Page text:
Electricity is the new star

That “Electricity is the star of the show” is the real surprise of this year’s report which dedicates a special focus to the sector. Demand for electricity is growing at double the rate of energy and is destined to increase from now to 2040 in all three of the hypothetical scenarios. “Electricity is at the heart of the modern economy. It is the second most used source of energy worldwide after petrol and today it represents 19% of total consumption,” states the report, with the potential of reaching 65% with the technology that is already available today.

In 2017, the world population without access to electricity dropped below the billion mark for the first time, but the aim of the United Nations Sustainable Development Goal (SDG) #7 (Affordable and Clean Energy) is still far off: 600 million people in sub-Saharan Africa and 350 million people in Asia are still living without electricity.

According to the WEO report, the electricity sector is undergoing “the most radical transformation since its invention over a century ago.” Electricity is increasingly becoming the “preferred” source in the services, digital technologies and light industry sectors. The drop in the cost of technology is driving generation from renewable, non-programmable sources. The electricity sector is therefore, on the one hand, a key driver in the decarbonisation process while, on the other, requires the system to operate differently to how it has in the past to guarantee stability and the continuity of supply.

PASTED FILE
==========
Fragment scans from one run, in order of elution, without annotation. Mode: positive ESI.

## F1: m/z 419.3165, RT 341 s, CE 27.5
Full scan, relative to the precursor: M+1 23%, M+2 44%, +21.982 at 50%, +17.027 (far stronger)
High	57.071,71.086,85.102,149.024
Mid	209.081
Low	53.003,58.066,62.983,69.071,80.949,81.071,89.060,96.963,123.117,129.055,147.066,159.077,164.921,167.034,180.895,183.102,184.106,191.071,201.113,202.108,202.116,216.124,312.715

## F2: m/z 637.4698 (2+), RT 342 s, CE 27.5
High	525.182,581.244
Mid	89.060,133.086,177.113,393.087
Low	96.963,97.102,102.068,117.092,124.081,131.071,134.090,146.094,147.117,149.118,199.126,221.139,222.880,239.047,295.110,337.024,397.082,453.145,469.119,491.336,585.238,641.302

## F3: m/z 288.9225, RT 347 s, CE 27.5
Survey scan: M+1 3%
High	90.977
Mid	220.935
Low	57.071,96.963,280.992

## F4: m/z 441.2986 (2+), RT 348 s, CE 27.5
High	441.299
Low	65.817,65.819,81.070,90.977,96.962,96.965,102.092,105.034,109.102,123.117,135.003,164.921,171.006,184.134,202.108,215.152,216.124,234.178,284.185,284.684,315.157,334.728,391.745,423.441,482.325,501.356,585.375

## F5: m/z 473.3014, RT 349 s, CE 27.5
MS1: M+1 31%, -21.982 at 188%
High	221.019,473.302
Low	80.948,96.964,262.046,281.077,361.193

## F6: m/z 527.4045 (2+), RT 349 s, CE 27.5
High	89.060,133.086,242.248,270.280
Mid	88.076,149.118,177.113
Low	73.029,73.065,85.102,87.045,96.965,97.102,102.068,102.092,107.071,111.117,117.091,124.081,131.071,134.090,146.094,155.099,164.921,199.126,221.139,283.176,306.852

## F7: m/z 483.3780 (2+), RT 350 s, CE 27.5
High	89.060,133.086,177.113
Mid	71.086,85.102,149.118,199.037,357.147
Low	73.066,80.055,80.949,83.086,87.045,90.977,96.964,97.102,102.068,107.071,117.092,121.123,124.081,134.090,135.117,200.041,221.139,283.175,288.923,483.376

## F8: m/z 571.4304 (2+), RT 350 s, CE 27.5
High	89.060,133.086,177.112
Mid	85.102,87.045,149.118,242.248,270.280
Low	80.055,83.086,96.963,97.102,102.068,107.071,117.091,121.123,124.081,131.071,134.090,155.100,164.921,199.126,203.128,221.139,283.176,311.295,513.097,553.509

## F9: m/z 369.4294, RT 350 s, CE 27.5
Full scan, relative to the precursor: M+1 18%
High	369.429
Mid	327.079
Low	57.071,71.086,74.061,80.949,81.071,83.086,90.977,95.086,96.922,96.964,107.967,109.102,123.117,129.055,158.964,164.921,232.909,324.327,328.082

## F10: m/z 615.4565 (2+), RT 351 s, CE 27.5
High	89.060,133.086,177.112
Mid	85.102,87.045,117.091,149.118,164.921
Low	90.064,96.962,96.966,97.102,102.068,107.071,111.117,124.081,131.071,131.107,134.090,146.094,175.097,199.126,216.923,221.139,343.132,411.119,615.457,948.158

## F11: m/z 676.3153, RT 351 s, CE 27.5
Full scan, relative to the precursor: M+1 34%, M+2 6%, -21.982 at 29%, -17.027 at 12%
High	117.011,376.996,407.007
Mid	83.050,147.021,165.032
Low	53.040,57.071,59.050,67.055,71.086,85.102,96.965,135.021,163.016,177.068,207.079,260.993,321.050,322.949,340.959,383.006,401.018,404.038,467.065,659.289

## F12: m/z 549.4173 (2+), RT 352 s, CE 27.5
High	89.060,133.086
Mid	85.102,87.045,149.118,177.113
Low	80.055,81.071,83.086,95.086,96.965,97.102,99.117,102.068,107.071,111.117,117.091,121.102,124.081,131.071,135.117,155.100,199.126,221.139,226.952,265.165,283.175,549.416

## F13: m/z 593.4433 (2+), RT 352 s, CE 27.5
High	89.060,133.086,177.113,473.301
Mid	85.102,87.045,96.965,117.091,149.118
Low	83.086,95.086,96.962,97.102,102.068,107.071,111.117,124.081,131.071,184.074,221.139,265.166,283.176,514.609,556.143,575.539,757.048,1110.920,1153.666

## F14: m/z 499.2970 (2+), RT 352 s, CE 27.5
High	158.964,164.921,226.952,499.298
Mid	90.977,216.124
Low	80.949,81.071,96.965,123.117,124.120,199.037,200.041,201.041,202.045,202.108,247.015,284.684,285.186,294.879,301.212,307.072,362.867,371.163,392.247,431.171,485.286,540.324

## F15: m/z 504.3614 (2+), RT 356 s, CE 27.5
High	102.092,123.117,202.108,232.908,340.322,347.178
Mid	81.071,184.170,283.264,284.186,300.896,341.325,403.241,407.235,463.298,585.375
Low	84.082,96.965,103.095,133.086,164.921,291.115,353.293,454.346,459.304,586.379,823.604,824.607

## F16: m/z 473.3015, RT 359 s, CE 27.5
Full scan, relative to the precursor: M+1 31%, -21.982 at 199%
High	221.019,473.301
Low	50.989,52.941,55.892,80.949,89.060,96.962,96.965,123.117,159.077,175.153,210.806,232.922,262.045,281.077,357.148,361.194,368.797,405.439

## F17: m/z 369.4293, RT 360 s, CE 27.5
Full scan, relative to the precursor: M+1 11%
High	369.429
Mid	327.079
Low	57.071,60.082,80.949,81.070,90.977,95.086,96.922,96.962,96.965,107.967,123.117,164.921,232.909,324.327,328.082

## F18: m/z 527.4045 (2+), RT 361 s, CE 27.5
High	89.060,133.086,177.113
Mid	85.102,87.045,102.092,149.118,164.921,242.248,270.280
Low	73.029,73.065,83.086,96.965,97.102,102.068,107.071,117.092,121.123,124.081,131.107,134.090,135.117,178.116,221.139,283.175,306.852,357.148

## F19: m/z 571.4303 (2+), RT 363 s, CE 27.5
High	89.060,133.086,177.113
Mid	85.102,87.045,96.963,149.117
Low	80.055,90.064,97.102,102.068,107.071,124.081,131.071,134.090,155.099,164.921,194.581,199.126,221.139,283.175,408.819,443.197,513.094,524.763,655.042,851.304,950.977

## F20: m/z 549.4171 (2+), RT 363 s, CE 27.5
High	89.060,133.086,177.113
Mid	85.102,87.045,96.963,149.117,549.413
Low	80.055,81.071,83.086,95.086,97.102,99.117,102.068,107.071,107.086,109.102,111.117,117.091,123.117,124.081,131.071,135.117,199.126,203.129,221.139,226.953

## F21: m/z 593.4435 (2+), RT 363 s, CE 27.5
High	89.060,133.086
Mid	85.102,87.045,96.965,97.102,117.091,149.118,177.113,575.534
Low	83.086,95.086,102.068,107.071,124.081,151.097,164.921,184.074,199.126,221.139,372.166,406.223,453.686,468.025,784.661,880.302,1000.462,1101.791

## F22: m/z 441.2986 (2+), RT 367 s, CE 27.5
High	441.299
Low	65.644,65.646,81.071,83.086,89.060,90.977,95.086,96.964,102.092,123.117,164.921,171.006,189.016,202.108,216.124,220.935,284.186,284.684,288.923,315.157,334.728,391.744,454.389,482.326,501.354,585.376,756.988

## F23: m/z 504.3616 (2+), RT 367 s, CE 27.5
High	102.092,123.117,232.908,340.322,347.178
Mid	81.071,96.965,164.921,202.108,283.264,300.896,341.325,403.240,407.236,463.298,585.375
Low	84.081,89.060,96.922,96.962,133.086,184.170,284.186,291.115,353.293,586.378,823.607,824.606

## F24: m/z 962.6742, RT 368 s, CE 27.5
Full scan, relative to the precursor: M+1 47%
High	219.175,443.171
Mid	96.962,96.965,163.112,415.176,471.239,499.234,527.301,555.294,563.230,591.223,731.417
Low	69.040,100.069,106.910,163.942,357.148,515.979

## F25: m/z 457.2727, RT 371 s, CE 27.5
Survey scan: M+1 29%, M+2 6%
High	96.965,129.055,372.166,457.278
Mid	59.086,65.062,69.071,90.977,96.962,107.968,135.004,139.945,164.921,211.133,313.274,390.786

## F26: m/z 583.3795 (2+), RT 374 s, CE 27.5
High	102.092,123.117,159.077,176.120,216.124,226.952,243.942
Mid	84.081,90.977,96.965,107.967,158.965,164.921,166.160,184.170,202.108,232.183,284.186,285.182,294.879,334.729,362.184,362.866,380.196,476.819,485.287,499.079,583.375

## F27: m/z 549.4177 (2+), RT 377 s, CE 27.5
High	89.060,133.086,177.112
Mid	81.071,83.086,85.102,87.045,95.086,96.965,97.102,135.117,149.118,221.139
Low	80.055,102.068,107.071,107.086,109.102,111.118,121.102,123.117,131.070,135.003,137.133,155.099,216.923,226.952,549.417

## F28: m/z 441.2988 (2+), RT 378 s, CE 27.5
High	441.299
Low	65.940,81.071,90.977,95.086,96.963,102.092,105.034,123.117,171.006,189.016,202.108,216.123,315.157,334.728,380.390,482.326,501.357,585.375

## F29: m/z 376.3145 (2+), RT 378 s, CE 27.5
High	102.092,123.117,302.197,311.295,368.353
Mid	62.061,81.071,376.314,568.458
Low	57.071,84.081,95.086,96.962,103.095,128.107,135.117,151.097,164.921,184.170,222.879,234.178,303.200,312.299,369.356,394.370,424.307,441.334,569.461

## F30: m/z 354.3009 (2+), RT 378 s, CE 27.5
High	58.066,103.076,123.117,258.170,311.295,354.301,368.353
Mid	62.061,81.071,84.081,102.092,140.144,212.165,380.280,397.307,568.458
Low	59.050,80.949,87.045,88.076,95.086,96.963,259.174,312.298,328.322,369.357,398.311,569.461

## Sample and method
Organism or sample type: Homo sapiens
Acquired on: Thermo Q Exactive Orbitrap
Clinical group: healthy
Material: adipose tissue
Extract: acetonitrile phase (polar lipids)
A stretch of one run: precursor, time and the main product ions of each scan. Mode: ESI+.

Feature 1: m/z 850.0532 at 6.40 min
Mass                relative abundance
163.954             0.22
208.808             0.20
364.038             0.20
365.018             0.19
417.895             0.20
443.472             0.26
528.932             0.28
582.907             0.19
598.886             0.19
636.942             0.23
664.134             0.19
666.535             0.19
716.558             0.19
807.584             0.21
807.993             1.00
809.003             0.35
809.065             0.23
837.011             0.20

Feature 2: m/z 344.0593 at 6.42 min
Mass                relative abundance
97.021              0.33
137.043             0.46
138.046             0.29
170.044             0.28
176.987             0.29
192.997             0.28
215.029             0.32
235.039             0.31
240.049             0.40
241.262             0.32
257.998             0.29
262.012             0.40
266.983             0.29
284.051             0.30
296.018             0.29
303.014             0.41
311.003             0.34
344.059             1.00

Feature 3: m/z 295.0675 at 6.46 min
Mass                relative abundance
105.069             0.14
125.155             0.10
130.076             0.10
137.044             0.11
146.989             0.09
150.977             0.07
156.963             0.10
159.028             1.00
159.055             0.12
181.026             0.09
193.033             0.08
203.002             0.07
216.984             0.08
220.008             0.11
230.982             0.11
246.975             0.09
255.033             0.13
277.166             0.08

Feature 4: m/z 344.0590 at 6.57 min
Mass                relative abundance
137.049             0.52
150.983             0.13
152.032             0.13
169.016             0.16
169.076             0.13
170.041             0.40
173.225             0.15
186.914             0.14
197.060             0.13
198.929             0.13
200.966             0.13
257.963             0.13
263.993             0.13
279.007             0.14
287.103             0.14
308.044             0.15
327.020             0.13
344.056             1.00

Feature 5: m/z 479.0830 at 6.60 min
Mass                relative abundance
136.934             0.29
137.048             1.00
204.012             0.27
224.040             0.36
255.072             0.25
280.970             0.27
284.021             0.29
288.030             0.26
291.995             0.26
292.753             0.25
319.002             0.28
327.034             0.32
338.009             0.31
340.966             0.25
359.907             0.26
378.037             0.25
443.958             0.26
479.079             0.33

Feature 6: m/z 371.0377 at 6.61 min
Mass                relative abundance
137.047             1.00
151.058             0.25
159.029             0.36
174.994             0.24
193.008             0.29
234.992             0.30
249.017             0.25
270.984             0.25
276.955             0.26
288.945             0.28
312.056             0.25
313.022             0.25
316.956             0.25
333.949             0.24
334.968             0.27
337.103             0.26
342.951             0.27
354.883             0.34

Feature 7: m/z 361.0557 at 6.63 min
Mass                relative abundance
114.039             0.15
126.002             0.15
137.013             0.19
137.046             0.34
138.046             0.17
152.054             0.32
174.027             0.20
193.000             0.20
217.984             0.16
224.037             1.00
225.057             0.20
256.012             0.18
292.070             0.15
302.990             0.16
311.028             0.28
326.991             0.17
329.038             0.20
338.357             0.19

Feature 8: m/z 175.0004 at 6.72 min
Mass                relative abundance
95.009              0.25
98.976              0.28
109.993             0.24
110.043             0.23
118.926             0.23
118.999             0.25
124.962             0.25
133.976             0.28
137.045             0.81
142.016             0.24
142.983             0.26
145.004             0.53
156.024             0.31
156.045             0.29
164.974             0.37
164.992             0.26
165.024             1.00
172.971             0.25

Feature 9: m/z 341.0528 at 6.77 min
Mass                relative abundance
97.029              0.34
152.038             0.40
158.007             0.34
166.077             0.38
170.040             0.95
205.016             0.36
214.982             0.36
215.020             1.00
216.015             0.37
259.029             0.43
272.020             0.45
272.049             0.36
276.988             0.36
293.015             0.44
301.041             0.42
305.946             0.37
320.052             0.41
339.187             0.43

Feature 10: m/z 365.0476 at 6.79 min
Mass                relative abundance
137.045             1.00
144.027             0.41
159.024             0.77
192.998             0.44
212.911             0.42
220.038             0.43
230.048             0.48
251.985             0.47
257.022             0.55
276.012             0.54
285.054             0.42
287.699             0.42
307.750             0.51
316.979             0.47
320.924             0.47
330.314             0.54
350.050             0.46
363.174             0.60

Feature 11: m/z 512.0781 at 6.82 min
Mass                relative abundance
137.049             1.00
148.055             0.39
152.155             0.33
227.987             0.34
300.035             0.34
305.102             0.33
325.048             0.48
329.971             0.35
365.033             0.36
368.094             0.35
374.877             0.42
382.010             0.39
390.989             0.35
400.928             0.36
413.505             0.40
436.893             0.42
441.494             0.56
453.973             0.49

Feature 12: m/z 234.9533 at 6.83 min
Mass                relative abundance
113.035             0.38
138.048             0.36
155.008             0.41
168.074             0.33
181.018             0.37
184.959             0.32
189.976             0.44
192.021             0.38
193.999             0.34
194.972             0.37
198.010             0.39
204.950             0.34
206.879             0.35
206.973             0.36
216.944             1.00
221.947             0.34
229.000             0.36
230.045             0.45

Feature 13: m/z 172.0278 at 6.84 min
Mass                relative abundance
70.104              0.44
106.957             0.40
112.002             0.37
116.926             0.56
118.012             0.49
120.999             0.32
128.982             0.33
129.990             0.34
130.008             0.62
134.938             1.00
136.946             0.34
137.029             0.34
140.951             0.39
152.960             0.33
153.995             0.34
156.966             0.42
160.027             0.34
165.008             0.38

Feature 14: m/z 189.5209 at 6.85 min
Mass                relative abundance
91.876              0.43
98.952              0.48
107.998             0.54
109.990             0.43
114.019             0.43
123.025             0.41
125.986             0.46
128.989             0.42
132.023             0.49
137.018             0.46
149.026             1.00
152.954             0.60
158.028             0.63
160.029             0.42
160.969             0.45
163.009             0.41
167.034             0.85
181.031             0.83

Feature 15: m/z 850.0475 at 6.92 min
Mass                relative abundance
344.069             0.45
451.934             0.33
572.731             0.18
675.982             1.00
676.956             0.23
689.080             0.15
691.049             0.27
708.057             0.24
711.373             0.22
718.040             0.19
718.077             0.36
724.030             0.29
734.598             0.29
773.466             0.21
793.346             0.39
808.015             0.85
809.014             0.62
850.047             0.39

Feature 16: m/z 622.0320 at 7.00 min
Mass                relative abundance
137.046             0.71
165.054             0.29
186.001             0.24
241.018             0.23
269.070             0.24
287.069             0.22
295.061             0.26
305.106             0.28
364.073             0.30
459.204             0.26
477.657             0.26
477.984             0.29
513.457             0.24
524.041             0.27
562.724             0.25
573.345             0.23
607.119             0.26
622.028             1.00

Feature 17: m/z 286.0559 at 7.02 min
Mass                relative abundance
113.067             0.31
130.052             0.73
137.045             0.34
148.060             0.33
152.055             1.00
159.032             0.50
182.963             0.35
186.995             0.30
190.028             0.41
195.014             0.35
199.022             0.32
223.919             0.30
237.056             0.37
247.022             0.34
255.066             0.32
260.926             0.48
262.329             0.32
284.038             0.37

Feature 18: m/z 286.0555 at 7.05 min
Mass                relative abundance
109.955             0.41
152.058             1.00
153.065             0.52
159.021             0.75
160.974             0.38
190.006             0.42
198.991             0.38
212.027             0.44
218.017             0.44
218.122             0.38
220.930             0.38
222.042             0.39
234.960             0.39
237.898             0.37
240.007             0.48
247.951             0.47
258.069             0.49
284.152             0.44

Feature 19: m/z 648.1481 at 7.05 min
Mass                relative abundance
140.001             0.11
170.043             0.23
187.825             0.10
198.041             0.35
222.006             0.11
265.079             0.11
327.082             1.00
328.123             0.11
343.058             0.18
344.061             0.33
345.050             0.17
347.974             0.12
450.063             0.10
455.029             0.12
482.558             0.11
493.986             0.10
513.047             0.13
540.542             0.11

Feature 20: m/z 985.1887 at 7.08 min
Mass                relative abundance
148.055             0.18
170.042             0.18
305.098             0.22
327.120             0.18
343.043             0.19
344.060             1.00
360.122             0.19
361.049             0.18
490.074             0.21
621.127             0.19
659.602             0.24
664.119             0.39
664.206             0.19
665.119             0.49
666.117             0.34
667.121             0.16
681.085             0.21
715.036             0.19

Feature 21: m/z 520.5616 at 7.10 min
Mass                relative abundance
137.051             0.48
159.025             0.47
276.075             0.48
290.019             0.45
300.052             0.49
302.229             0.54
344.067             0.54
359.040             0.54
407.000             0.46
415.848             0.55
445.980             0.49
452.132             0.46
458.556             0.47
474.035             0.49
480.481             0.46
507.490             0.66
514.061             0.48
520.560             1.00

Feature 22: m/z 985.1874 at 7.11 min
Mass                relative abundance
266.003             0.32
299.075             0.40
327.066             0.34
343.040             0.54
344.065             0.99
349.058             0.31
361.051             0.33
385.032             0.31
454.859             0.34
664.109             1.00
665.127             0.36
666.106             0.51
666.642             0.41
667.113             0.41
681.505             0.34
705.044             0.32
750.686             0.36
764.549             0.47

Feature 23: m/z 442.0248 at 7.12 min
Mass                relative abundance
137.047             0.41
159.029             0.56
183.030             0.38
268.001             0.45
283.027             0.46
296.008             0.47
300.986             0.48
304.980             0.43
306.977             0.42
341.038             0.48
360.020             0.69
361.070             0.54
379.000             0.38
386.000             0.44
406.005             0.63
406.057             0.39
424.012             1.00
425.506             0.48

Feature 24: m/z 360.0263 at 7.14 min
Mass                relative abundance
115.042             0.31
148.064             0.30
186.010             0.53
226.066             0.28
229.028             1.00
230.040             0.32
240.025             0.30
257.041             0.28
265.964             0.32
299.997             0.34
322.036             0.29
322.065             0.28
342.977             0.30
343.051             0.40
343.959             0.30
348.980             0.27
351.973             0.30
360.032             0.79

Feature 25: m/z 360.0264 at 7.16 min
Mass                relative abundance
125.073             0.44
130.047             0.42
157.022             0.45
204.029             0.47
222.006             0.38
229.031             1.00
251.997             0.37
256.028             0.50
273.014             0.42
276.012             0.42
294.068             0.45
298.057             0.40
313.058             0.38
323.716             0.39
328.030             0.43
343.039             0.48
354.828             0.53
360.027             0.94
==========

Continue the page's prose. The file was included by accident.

Flexibility is the new watch word. A rapid transition at the lowest cost possible requires accelerated investment for cleaner, smarter and more efficient energy technology. “Policy makers must, however, also guarantee the reliability and solidity of all the key elements in the energy supply, including the electricity grids,” states the report.

 

Renewable energy

In the New Policies Scenario, the quota of generation from renewables will increase from the present 25% to approximately 40% in 2040: coal is, meanwhile, moving in the opposite direction. However, this is not enough: the WEO report warns that “additional measures are required to decarbonise the phase of generation: otherwise, the risk is that CO2 emissions will simply move from the valley to the mountain, that is, from the places of consumption to those of electricity generation.”